Reply
      1. Eric

        To lordkoos. Understand the sentiment. It is very late in the game. Will probably regret it, but I’m giving Dems the benefit of the doubt to “do something” and can’t help but think there is some desire for legacy on the part of Joe Biden other than the 1994 crime bill, etc. Does anyone else recall Joe Biden suggesting Iraq should be partitioned circa 2002-03? Would likely have saved many many lives. No one is all bad or all good. Having served in local public office myself, I can say it’s not always about grift. There is a kind of Gresham’s law at work in politics though, where “bad politicians drive out good”.

        Reply
  2. zagonostra

    >Texas Freeze

    It is jarring to see the picture of NASA landing it’s Rover on Mars and reading about 14M Texans without water and in dire straits in the same NC links today.

    What also strikes me is how Joe Biden has been shielded from the crisis. If it were Trump that was in office the MSM would be screaming at the top of their lungs. In times like this you not only note how leaders act, or fail to, like Ted Cruz, but also how the MSM reacts. And from that perspective, I don’t see any signs that any sort of pressure is being applied to the current administration. Though they have been in office for a short period, they had the chance to get financial aid to desperate people right away, instead they chose to impeach the a former President. For those Texans without the means to fly off to Cancun, that money could be all the difference between hunger, shelter, and safety.

    The establishment has their folks in charge and damn if they are capable of any type of self-reflection.

    Reply
    1. tegnost

      I don’t see any signs that any sort of pressure is being applied to the current administration
      Indeed biden is even getting a pass from t frank and paul jay.
      All I’ve seen is a bunch of “because I’m the daddy” stuff

      Reply
    2. lyman alpha blob

      To be fair to rickety Joe, if he visited Texas he could slip on the ice and throw out a hip. Better to stay in that bunker and let Ted Cruz take the blame for doing nothing.

      Reply
    3. curlydan

      completely agree on Mars. In fact, there should never be a “manned mission” to Mars by the U.S. until we can get every person in the U.S. universal healthcare.

      “You see men sailing on their ego trip,
      Blast off on their spaceship,
      Million miles from reality:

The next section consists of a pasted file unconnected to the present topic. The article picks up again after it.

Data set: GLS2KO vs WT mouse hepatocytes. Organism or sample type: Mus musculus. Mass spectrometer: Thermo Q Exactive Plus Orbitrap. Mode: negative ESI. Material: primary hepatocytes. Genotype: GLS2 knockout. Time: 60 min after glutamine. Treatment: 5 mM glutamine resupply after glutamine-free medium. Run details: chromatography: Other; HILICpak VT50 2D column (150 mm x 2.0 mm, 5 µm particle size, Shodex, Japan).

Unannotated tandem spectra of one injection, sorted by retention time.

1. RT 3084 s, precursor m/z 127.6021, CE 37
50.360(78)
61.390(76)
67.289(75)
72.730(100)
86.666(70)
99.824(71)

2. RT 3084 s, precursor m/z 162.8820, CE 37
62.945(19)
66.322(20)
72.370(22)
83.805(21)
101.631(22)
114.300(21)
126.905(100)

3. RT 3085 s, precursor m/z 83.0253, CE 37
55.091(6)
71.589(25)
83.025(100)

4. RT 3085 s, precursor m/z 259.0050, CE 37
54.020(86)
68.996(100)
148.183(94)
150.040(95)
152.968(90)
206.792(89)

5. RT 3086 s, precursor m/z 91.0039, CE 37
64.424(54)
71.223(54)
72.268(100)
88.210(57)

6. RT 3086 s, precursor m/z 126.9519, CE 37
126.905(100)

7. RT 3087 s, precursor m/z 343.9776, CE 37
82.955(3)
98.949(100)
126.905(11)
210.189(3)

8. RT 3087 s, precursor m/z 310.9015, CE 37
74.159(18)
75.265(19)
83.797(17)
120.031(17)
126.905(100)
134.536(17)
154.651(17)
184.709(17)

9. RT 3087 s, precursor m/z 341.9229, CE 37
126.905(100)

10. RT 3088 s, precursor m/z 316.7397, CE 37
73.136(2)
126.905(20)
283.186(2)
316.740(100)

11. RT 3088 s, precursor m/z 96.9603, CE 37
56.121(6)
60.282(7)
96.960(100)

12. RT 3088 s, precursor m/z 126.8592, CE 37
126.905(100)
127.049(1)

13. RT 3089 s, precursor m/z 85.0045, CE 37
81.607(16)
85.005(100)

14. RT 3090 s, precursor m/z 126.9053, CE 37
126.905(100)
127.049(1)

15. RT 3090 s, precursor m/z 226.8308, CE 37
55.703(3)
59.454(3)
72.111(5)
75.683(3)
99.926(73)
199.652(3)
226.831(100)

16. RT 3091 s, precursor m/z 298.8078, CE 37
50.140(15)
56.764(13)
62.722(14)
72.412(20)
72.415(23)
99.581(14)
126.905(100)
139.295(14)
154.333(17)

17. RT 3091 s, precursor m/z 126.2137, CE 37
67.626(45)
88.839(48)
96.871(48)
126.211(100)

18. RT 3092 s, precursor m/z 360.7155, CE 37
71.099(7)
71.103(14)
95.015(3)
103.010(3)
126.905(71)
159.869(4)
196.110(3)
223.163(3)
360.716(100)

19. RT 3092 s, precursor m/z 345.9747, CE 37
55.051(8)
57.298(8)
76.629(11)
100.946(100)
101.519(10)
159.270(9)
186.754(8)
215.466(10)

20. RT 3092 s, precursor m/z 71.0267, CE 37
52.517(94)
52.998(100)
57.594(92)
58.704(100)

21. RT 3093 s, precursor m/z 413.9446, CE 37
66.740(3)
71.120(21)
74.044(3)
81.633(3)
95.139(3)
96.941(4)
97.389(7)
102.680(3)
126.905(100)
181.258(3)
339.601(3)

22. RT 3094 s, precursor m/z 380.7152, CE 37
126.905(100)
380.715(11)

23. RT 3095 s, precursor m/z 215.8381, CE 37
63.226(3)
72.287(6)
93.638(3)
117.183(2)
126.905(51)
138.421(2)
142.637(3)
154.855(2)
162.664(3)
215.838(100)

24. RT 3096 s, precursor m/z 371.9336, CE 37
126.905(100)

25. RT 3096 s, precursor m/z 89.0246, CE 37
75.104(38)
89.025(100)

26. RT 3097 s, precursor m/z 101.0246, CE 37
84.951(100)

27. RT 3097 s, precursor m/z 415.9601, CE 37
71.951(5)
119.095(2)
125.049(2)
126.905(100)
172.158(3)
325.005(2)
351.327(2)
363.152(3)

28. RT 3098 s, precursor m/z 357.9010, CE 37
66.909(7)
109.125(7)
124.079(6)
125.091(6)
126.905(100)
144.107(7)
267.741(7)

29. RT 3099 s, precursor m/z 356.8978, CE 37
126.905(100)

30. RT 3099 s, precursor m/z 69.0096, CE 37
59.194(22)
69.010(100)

No care for you, no care for me”
      –Bob Marley, “So Much Trouble in the World”

      Reply
      1. fwe'theewell

        Nice! Here’s another:

        Who is to blame in one country
        Never can get to the one
        Dealin’ in multiplication
        And they still can’t feed everyone
        Oh no we gonna rock down to electric avenue
        And then we’ll take it higher

        Eddy Grant, Electric Avenue (reference to Monopoly and what should be public utilities!)
        https://youtu.be/gldHHrqacbA

        Reply
  3. The Rev Kev

    ‘Would you do this job for R45 000 a month?’

    That ‘R’ would have to be South African Rand so call it a bit over US$3,000 a month or about £2,200 in British pounds. Looks like hard yakka for that amount of money.

    Reply
    1. The Historian

      I had a brother-in-law who did that work – until one day the chain snapped and broke every bone in his face.

      The four months of ‘down time’ – with no sick leave, of course – convinced him to find work elsewhere.

      Reply
      1. jsn

        As a kid, I hung out with my older brothers redneck buddies in central Texas. About half of them were on the high school football team and took this kind of work on summer break.

        One summer several came back with stories about co-workers losing hands and arms to those chains.

        Fortunately none of my friends suffered this fate and only one graduated to oil rig work in the Gulf that paid significantly more, producing fatalities in addition to the injuries. It was like combat pay except without the tedium and impositions on you down time and attracted the same mind set.

        Reply
      2. cocomaan

        It’s like a dance with the devil. Horrific. To utter the words “toxic masculinity” when someone has to deal with that reality every single day to keep the utterer’s lights on is insane behavior.

        If I was a wildcatter I’d also probably turn into a jerk. How could you not?

        Reply